Turkish. Ladik weave of the Ei^teenth Century. Outer guard band of a 
blue meander pattern on a h^t purphsh ground. Border of red and blue 
palmettes separated by designs of a lily form on a yellowish ground. Inner 
guard band a meander pattern in white on a dark blue ground. Field as a 
Mihrab, or prayer-niche, with a ground of very rich dark red and a soffit of 
red palmettes on a dark blue ground. Below are the characteristic Ladik 
pendant lilies, five in number, with blossoms of varying blue color on a red 
ground. ^tTy'^--^- ' 

Bb*. e /Ml 10 tneku by S /m( t iitch»i. 

851 — Prayeb Rug 

Turkish. Kulah weave of the early Sixteenth Century. A border of the char- 
acteristic Kulah type of ten alternate stripes of yellow, bright blue, red 
and white, with fleurettes of yellow and brown. Field as a Mihrab, of 
prayer-niche, with side panels, all of dark blue with a pattern of small yellow 
diamonds. The soffit and background between the arched opening and the 
side panels are of h^t blue with a diamond-shaped pattern of brown, white 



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and yellow. Above is a panelled border of red and blue palmettes on a 
white ground; below, a panelled border of yellow and pale blue clef dia- 
monds on a white ground. 

BiM, a fft S teekM by i /mI S ktAt. 

SS2— Rug 

Persian. Feraghan weave of the late Eighteenth Century. Outer and inner 
guard bands of a dark blue and red scrolled pattern upon a white ground. 
Border, a pattern of rosettes in black and cream color on a red ground. Field, 
a ground of dark blue covered with a diapered pattern of small palm leaves 
in a prevailing tone of red. 

Sim, fi /Mt 8 IxrlU* by S f44t 8 fawlUt. 

858 — Prayer Rtro 

Turkish. Ghiordes weave of the Eighteenth Century. Outer guard band of 
red, white, yellow and black profile flower pattern on a pale blue ground. 
Border a pattern of a three blossomed flower design of rectangular form in 
alternate red and blue, with touches of yellow and white. Inner guard band 
of red flowers with alternate white and blue leaves on a hght red ground. 
Field as a Mihrab, or prayer-niche, with a centre of olive-green, having a 
floral medallion in the centre and a lamp form in the crown of the arch. Deep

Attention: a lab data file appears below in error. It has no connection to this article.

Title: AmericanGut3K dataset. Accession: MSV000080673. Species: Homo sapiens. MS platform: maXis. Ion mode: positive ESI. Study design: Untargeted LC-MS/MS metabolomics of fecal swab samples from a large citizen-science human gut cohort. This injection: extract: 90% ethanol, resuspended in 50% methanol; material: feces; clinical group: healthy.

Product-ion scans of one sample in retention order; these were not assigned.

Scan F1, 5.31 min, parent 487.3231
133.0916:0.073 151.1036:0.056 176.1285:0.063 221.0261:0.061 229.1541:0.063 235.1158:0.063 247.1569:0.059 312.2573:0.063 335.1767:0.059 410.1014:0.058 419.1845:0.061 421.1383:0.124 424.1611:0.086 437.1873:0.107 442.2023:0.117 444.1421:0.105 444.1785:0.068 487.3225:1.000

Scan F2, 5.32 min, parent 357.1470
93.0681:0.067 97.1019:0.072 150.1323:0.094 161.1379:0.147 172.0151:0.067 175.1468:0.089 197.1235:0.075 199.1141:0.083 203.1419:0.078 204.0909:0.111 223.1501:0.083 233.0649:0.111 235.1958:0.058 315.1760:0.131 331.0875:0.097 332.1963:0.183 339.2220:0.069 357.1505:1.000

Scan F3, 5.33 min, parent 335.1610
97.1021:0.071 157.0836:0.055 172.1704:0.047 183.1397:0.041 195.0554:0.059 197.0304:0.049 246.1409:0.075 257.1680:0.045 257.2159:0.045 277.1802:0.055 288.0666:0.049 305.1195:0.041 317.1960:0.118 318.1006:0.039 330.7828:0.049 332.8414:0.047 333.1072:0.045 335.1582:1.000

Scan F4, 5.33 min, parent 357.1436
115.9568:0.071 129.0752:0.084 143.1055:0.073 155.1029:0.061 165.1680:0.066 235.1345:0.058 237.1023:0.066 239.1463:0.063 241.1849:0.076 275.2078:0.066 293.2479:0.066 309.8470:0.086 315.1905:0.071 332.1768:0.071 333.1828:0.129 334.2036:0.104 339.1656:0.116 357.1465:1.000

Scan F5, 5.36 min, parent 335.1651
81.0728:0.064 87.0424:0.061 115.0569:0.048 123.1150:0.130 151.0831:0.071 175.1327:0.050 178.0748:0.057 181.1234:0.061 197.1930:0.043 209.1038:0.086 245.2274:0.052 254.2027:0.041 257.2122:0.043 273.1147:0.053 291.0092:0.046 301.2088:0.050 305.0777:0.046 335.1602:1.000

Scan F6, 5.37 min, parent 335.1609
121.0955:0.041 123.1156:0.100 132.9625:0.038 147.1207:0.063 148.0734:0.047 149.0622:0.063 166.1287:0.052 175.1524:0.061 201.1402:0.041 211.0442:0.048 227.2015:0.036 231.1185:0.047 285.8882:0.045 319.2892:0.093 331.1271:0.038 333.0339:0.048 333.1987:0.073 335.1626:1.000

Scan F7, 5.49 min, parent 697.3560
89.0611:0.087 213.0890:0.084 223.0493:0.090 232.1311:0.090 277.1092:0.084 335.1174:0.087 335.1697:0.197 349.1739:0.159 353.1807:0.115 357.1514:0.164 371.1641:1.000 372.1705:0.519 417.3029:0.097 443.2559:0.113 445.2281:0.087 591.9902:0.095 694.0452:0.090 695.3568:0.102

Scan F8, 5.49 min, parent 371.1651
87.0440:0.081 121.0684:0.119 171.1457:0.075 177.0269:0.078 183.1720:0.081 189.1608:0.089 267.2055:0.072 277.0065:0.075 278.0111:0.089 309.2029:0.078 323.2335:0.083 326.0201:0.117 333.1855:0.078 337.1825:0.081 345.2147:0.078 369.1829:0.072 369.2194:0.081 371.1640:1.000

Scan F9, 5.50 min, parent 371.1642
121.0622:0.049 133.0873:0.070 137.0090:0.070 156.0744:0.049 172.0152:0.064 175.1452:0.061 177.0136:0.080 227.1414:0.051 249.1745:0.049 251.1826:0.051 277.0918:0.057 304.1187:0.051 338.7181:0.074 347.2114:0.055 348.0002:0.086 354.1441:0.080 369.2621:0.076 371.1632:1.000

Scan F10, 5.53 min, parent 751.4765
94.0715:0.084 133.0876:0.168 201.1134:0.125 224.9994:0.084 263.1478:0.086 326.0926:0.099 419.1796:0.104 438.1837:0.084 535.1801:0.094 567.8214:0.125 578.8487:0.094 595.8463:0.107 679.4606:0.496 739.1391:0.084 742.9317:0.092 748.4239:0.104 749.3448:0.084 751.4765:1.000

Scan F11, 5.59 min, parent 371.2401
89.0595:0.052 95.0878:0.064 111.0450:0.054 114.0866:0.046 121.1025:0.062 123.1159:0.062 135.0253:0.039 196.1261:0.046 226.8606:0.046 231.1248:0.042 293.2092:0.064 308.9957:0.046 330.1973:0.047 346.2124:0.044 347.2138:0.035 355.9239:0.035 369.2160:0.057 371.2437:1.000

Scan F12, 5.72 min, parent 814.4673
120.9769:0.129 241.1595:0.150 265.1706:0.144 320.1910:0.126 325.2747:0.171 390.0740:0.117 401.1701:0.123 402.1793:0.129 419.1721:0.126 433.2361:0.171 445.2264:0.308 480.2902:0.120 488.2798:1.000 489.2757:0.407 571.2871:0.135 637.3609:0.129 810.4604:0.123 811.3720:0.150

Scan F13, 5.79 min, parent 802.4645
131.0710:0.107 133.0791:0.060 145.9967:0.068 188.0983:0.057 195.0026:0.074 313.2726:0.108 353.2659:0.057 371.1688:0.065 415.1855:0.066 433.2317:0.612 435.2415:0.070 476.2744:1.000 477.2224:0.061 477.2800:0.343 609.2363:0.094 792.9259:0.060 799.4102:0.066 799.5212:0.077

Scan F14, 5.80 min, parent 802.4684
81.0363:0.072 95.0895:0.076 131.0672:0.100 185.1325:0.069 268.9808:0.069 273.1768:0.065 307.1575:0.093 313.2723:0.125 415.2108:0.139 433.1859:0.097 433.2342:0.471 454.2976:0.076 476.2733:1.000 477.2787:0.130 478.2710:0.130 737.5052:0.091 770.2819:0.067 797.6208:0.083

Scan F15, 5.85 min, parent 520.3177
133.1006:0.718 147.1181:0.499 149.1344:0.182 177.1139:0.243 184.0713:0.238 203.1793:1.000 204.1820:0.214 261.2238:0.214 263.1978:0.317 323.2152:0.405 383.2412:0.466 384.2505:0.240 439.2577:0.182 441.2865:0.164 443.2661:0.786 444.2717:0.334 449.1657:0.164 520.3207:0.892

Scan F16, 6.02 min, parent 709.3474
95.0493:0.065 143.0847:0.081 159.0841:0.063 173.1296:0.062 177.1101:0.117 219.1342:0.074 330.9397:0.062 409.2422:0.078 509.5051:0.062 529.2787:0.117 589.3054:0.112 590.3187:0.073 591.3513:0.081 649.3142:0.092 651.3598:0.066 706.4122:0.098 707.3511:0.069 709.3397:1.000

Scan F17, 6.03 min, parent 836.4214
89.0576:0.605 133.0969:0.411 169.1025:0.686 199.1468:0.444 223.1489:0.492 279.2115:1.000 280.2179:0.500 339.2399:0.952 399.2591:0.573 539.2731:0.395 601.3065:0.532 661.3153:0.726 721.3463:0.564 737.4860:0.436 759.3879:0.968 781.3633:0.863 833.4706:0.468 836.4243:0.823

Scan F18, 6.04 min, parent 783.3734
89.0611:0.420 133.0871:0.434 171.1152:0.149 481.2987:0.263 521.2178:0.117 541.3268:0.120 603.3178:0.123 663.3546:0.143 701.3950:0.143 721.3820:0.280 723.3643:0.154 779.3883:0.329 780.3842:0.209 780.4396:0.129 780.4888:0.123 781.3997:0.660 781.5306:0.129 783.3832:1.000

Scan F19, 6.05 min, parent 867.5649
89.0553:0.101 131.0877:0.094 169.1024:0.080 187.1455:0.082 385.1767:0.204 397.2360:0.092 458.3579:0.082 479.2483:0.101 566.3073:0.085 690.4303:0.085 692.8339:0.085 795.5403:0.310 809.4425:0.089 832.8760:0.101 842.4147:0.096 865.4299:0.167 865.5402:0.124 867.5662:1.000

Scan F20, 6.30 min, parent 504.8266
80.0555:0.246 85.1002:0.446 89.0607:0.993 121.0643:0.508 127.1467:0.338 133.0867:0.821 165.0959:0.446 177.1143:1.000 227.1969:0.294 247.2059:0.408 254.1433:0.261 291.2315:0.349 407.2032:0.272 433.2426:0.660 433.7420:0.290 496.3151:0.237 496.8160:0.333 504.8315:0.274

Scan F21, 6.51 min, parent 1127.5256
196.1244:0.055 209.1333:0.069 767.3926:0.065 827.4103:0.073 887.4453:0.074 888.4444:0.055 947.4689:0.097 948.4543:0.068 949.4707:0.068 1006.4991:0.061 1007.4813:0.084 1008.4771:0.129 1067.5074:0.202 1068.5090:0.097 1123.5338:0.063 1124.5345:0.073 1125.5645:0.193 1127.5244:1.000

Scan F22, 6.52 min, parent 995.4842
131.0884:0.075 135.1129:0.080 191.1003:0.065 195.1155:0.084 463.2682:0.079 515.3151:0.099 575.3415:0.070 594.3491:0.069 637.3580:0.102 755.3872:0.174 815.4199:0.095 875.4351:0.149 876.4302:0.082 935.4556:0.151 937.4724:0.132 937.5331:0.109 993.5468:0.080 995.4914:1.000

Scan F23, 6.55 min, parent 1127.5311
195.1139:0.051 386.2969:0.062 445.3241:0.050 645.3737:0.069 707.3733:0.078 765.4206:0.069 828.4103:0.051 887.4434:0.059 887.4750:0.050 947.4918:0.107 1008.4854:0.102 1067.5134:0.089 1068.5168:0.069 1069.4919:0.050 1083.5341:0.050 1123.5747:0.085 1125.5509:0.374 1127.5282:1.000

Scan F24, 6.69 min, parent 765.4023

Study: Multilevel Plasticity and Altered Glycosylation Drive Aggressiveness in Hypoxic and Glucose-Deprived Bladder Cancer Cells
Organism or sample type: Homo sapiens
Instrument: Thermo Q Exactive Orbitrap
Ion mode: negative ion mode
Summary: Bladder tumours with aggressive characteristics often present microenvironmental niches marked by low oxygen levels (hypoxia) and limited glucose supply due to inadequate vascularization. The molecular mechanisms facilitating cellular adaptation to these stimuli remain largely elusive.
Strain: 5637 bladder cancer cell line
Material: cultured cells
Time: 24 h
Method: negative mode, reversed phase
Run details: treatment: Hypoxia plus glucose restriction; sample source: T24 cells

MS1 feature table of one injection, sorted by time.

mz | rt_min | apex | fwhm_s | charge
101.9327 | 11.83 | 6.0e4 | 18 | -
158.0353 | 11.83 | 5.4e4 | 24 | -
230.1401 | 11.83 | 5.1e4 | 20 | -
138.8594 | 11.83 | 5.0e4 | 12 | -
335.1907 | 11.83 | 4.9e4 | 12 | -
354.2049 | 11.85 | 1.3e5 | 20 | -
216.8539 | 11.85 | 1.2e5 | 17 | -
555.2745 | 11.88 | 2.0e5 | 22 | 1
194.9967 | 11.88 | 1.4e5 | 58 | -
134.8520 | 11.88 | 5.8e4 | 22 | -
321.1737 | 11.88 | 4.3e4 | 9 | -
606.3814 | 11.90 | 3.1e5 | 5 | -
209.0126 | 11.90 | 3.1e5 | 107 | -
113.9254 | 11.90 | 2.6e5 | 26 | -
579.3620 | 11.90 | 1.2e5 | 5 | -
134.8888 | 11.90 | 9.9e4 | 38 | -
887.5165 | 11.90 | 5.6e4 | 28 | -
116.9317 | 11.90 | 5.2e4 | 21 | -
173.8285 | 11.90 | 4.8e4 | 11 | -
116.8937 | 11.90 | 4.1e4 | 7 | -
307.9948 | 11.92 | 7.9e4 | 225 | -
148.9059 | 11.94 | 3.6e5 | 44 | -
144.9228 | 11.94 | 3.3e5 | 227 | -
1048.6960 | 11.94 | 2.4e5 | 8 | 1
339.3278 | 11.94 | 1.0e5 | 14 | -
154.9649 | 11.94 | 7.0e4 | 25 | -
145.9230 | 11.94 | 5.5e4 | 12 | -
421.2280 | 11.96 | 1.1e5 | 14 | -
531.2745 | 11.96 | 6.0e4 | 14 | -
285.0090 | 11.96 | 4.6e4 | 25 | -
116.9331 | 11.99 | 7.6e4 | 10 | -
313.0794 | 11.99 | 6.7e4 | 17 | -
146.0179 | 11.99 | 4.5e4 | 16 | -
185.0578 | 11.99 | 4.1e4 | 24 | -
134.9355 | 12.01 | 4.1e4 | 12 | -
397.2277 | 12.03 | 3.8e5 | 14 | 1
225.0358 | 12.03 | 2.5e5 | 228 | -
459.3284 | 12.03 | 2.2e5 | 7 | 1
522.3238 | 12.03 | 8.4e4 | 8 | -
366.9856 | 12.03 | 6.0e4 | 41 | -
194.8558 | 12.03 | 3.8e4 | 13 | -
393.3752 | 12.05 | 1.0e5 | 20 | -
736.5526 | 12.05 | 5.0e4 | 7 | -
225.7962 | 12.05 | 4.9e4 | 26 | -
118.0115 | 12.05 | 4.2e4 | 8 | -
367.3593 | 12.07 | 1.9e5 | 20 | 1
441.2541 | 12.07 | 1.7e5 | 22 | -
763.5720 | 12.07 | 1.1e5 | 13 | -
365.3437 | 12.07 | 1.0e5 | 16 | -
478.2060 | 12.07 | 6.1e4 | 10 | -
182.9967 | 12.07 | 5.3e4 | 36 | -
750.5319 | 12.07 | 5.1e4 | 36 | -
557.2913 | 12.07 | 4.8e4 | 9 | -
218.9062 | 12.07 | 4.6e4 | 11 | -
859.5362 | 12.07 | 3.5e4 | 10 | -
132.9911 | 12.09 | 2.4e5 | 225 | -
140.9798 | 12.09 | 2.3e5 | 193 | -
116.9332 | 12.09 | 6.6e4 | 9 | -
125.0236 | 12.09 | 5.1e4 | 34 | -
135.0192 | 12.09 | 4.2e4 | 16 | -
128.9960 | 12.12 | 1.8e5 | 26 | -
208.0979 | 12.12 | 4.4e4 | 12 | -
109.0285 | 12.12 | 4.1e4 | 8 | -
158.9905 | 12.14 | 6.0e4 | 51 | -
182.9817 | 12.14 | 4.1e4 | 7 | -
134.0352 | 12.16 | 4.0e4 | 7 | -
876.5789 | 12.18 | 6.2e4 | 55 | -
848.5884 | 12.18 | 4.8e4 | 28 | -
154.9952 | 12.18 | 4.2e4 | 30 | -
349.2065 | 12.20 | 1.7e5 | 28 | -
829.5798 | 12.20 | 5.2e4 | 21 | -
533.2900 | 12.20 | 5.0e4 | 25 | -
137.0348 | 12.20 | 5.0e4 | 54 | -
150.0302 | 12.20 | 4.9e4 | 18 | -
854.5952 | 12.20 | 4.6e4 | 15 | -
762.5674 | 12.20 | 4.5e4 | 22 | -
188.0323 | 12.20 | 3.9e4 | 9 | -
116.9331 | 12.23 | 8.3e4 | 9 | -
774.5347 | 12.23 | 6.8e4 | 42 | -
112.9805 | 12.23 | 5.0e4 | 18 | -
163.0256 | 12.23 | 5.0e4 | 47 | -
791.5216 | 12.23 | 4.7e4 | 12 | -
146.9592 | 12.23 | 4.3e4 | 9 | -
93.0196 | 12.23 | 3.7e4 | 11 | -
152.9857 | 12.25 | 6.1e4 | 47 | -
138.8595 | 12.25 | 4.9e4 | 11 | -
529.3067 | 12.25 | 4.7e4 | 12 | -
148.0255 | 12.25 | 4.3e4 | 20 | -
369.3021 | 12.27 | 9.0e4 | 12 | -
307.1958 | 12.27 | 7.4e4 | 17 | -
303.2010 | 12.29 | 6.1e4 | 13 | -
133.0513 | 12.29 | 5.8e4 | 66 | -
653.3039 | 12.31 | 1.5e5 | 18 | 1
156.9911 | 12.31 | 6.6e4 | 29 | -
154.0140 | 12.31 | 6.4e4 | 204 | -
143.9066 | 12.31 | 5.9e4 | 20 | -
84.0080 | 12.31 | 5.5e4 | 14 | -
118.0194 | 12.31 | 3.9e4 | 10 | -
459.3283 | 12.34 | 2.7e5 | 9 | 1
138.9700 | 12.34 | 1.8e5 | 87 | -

soffit of a light blue ground with a floral pattern in red. Above, a panelled 
border of a red ground, with a pattern of red, yellow and white flowers; be- 
low, two panelled borders, one a repeat of the last described and the other 
with a floral pattern in red on a blue ground. 

BbM, 8 f*»* S imelm bjr 5 /««< 3 ituA»*. 

854 — Prayer Rug 

Turkish. Ladik weave of the middle Eighteenth Century. Outer guard 
band of a meander pattern of blue on a red ground. Border of red, pale 
blue and white floral rosettes on a rich blue ground. Inner guard band re- 
peats the pattern of the outer in red and blue on a yellow groimd. Field as 
a Mihrab, or prayer-niche, with a rich red ground. The soffit is of palm-leaf 
forms of red and yellow on a turqumse-blue ground. Below is the charac- 
teristic Ladik motive of flve lily-like flowers of white with green leaves, de- 
pending downwards, on a rich red ground. Slightly repaired. 

&M, « f**t 9 iiMtftM by S /«*t « tMehM. 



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855 — Prates Rug 

Turkish. Kulah weave of the Eighteenth Century, Outer guard band of a 
red, white and yellow scrolled design on a black ground. Inner guard band 
a repeat of the outer with the addition of a broad border with a pattern of 
green and red flower forms on a yellow ground. Border of very conven- 
tionalized flower and leaf forms arranged in squiires of four in alternate col- 
orings of red, yellow, brown and blue on a white ground. The field as a Mih- 
rab, or prayer-niche, with a groimd of dark purplish-brown nearly covered 
by a design at the side of lily forms in profile and in the centre a longitud- 
inal band of star-shaped flowers arranged in groups of four. Above is a 
panelled border of red and green flower-fonus on a black ground. 

8ic*, ff /««( 4 inehf by 4 f**L 



856 — ^RuG 

Persian. Mir weave of the Eighteenth Century. Outer guard band of a con- 
ventional pattern of black, heightened by touches of red on a dark blue 
groxmd. Border of a meander pattern in red and black on a white ground. 
Field of rich red with a diapered pattern of small palms of bronze-like yel- 
low and black in an fdtemating arrangement. 

Siu. * fMi 9 thcWf hy 9 fMt S iiMAM. 



857 — Peatee Rug 

Turkish. Ghiordes weave of the early Eighteenth Century. Outer guard 
band, red, yellow, blue and white flower forms on a black ground. Border of 
alternating narrow stripes of red, with blue fleurettes, and white, with red 
fleurettes. Inner guard band of red, blue, white and black flower forms on 
a yellow grotmd, with another border around the field of a red meander pat-